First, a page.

How does a Huffman encoded message gets unified before channel encoding?

I aim to understand the signal entire transmission pipeline. Currenlty, I am facing a problem regarding the handling of a Huffman encoded message.

Example:

• Message $X$ contains symbols $a(50\%)$, $b(30\%)$ and $c(20\%)$.
• Huffman Code with code word length $2$:

\begin{align} cc &= 11 \\ bc &= 101\\ ac &= 011\\ \vdots &=\vdots\\ aa &= 0000 \end{align} There are code words with different lengths. When I go further down the signal transmission pipeline i. e. modulation or channel coding, both requisite bit packages of equal length.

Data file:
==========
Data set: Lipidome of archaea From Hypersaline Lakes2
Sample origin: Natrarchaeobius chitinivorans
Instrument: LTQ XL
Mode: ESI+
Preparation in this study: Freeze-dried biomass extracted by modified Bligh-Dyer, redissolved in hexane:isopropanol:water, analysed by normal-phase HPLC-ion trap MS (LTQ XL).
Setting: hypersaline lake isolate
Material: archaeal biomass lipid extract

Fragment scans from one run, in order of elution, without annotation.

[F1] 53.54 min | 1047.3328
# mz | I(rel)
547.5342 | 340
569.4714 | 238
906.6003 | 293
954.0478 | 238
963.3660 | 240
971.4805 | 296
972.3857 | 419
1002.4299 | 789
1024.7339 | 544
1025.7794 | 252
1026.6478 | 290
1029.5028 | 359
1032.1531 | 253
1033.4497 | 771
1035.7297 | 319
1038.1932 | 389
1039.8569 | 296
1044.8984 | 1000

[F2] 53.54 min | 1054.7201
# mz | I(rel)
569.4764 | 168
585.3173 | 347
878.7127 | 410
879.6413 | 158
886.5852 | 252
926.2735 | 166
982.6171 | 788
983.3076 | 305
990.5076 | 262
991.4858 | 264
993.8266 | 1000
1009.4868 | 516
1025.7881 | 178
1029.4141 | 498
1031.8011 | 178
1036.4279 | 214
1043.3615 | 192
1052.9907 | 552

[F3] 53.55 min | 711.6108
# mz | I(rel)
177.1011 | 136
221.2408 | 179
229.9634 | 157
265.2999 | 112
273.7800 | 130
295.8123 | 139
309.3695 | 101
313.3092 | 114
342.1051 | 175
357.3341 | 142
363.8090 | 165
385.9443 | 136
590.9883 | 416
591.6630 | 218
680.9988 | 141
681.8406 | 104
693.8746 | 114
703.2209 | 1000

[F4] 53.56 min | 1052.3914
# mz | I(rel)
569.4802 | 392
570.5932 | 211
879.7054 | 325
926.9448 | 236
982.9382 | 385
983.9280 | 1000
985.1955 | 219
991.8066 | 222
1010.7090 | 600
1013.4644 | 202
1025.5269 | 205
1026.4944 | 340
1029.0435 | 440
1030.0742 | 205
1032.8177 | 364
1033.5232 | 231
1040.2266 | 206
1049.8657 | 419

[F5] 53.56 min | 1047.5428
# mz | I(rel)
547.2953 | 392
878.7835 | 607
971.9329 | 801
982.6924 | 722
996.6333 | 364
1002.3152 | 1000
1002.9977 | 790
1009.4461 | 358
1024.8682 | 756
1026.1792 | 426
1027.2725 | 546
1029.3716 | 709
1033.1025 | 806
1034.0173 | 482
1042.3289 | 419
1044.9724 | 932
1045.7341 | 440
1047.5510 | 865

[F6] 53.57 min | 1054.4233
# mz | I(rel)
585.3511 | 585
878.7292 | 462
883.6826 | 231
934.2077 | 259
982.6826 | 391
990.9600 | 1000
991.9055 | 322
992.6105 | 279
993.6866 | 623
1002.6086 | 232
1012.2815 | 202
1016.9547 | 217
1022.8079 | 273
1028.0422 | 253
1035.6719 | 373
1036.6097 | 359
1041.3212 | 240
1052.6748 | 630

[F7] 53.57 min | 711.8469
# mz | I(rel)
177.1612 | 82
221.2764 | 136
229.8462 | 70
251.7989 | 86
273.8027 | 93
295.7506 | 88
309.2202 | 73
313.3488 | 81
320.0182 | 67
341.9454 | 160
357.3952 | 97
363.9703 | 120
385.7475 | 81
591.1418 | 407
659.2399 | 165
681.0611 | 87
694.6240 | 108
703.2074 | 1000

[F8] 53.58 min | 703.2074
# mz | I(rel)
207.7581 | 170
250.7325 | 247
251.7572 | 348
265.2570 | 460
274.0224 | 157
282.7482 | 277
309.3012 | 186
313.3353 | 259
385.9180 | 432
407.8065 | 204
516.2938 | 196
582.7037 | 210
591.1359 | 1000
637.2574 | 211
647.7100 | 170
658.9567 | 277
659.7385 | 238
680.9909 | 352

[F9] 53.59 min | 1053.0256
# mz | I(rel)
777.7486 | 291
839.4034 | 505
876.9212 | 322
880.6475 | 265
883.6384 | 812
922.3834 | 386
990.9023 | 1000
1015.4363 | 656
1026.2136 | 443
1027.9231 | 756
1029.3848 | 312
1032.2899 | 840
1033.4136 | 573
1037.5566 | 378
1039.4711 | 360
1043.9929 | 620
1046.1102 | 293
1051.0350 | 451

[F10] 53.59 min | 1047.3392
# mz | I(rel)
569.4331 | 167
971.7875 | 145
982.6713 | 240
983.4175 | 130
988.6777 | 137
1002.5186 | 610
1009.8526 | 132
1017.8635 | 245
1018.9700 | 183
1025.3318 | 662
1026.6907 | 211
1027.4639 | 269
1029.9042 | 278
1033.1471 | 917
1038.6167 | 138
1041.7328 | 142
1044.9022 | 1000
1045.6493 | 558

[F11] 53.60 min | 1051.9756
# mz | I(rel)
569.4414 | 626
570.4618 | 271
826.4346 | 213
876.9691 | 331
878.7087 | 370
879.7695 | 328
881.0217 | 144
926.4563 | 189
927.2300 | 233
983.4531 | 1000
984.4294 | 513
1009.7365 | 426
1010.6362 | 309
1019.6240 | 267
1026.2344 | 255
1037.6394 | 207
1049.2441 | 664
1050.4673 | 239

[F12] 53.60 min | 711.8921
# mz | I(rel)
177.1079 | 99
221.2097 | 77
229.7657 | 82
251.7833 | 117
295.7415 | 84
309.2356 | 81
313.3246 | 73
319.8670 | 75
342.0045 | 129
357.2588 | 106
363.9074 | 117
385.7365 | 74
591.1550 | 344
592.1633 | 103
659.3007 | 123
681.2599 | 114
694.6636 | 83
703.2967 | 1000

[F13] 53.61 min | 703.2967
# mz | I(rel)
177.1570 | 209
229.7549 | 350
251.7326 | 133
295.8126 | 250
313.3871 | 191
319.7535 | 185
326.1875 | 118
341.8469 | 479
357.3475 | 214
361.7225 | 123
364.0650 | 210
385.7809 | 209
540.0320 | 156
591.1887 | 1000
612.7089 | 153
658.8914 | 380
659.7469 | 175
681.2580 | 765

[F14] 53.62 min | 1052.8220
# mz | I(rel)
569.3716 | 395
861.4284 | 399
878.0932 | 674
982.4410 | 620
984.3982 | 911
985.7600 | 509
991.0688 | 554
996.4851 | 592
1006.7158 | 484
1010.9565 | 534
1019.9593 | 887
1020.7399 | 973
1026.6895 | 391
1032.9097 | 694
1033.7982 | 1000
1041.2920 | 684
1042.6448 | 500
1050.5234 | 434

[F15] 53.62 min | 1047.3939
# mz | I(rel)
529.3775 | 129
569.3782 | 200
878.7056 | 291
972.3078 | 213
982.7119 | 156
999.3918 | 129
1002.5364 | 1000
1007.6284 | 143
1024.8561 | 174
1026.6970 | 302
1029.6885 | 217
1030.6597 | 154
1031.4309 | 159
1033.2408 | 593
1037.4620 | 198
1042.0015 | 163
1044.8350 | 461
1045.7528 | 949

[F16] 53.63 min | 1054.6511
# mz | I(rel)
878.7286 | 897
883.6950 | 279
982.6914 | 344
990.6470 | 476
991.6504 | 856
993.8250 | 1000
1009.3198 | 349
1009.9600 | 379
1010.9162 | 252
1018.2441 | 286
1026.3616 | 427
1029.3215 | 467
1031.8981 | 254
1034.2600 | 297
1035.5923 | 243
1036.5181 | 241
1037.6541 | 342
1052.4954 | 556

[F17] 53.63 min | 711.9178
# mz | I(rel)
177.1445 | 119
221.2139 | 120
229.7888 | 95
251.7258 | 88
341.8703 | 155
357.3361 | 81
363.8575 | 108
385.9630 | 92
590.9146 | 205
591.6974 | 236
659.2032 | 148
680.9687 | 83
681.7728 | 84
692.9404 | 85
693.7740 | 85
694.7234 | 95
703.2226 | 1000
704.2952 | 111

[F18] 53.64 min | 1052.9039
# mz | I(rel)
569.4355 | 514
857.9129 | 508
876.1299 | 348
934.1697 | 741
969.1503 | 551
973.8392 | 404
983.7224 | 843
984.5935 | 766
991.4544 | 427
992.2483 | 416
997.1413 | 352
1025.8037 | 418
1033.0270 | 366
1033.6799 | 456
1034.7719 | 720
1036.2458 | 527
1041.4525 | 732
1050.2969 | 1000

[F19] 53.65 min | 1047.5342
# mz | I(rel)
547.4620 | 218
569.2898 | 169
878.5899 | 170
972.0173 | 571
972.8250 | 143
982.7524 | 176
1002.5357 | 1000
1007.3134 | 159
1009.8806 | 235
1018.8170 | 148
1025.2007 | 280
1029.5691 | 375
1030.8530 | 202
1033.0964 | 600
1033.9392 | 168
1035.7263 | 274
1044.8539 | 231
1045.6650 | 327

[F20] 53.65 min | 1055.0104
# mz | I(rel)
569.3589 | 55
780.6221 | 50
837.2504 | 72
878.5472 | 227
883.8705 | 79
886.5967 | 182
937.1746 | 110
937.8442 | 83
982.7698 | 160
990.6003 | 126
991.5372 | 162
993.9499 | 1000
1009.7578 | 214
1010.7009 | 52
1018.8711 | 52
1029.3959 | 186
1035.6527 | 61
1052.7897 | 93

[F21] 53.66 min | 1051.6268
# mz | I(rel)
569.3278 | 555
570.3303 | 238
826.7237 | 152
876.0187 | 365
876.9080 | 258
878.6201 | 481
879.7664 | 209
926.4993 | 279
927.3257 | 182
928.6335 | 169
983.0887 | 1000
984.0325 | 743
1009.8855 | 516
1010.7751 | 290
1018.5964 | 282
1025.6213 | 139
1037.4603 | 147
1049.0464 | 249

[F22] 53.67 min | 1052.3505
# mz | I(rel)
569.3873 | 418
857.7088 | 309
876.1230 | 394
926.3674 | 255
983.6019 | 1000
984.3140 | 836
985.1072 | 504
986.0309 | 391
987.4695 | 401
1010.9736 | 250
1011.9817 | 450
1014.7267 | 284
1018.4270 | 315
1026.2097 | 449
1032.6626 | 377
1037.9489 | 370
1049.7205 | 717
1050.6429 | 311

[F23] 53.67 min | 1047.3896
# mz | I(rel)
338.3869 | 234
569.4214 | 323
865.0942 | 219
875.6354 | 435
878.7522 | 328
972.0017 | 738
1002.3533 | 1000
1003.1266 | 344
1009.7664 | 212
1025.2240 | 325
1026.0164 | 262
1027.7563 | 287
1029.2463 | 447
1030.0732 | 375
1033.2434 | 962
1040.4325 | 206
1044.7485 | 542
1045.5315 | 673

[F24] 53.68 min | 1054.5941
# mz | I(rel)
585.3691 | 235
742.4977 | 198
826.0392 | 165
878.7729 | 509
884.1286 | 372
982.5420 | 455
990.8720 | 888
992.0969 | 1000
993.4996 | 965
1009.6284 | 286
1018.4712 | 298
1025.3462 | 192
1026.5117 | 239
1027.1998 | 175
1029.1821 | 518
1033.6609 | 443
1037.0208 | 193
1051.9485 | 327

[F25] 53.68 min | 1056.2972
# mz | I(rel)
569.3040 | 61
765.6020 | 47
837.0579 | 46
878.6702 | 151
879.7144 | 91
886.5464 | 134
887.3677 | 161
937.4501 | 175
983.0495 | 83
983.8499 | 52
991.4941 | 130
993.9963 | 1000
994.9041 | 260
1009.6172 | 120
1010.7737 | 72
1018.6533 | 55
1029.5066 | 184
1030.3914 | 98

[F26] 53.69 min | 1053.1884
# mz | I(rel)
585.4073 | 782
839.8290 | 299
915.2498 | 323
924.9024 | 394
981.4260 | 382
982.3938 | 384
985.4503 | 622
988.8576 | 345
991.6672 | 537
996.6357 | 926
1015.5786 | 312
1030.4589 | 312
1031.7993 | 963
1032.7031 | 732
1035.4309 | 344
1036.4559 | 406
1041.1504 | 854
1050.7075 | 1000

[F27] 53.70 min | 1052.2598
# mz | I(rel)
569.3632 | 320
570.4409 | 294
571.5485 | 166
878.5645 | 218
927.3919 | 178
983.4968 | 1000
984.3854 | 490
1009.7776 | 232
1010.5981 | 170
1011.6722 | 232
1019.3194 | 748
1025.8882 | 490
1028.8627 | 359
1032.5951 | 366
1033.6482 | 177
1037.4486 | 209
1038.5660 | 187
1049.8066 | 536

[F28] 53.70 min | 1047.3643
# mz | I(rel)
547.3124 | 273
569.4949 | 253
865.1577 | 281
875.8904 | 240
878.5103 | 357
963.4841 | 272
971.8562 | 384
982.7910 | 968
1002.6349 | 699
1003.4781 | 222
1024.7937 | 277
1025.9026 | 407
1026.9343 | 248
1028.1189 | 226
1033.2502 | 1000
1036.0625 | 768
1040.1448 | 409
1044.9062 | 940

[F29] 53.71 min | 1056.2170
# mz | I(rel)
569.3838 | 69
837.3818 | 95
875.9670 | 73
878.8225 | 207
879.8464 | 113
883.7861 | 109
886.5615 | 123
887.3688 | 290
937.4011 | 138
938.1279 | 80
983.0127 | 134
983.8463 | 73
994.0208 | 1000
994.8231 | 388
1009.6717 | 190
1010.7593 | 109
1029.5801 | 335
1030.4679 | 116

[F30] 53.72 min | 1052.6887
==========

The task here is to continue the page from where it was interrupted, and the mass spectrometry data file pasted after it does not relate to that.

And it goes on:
Question: Where and how do the Huffman encoded code words get unified in its length?

Suggestion which doesn't work:

I always take 8 bits regardless of the encoded symbol.
$$11111111 = cccccccc$$
$$101101101 (9\text{bits})\implies\text{cutoff 1 bit} \implies 10110110 (8\text{bit}) \implies bcbc?? \\\implies\text{doesn't work}$$

• A question regarding the edit. Why did you changed "Bits" to "bits". In my understanding bits is the unit for information and Bits are binary symbols. Why aren't they binary symbols in this case? – siva Jan 5 '17 at 1:34

So, the output of the Huffman encoder can be regarded as a stream of 0s and 1s. The channel coder will subdivide the stream in groups of $k$ bits and convert them to groups of $n$ bits. Again, the channel coder output is a stream of bits that is processed by the modulator.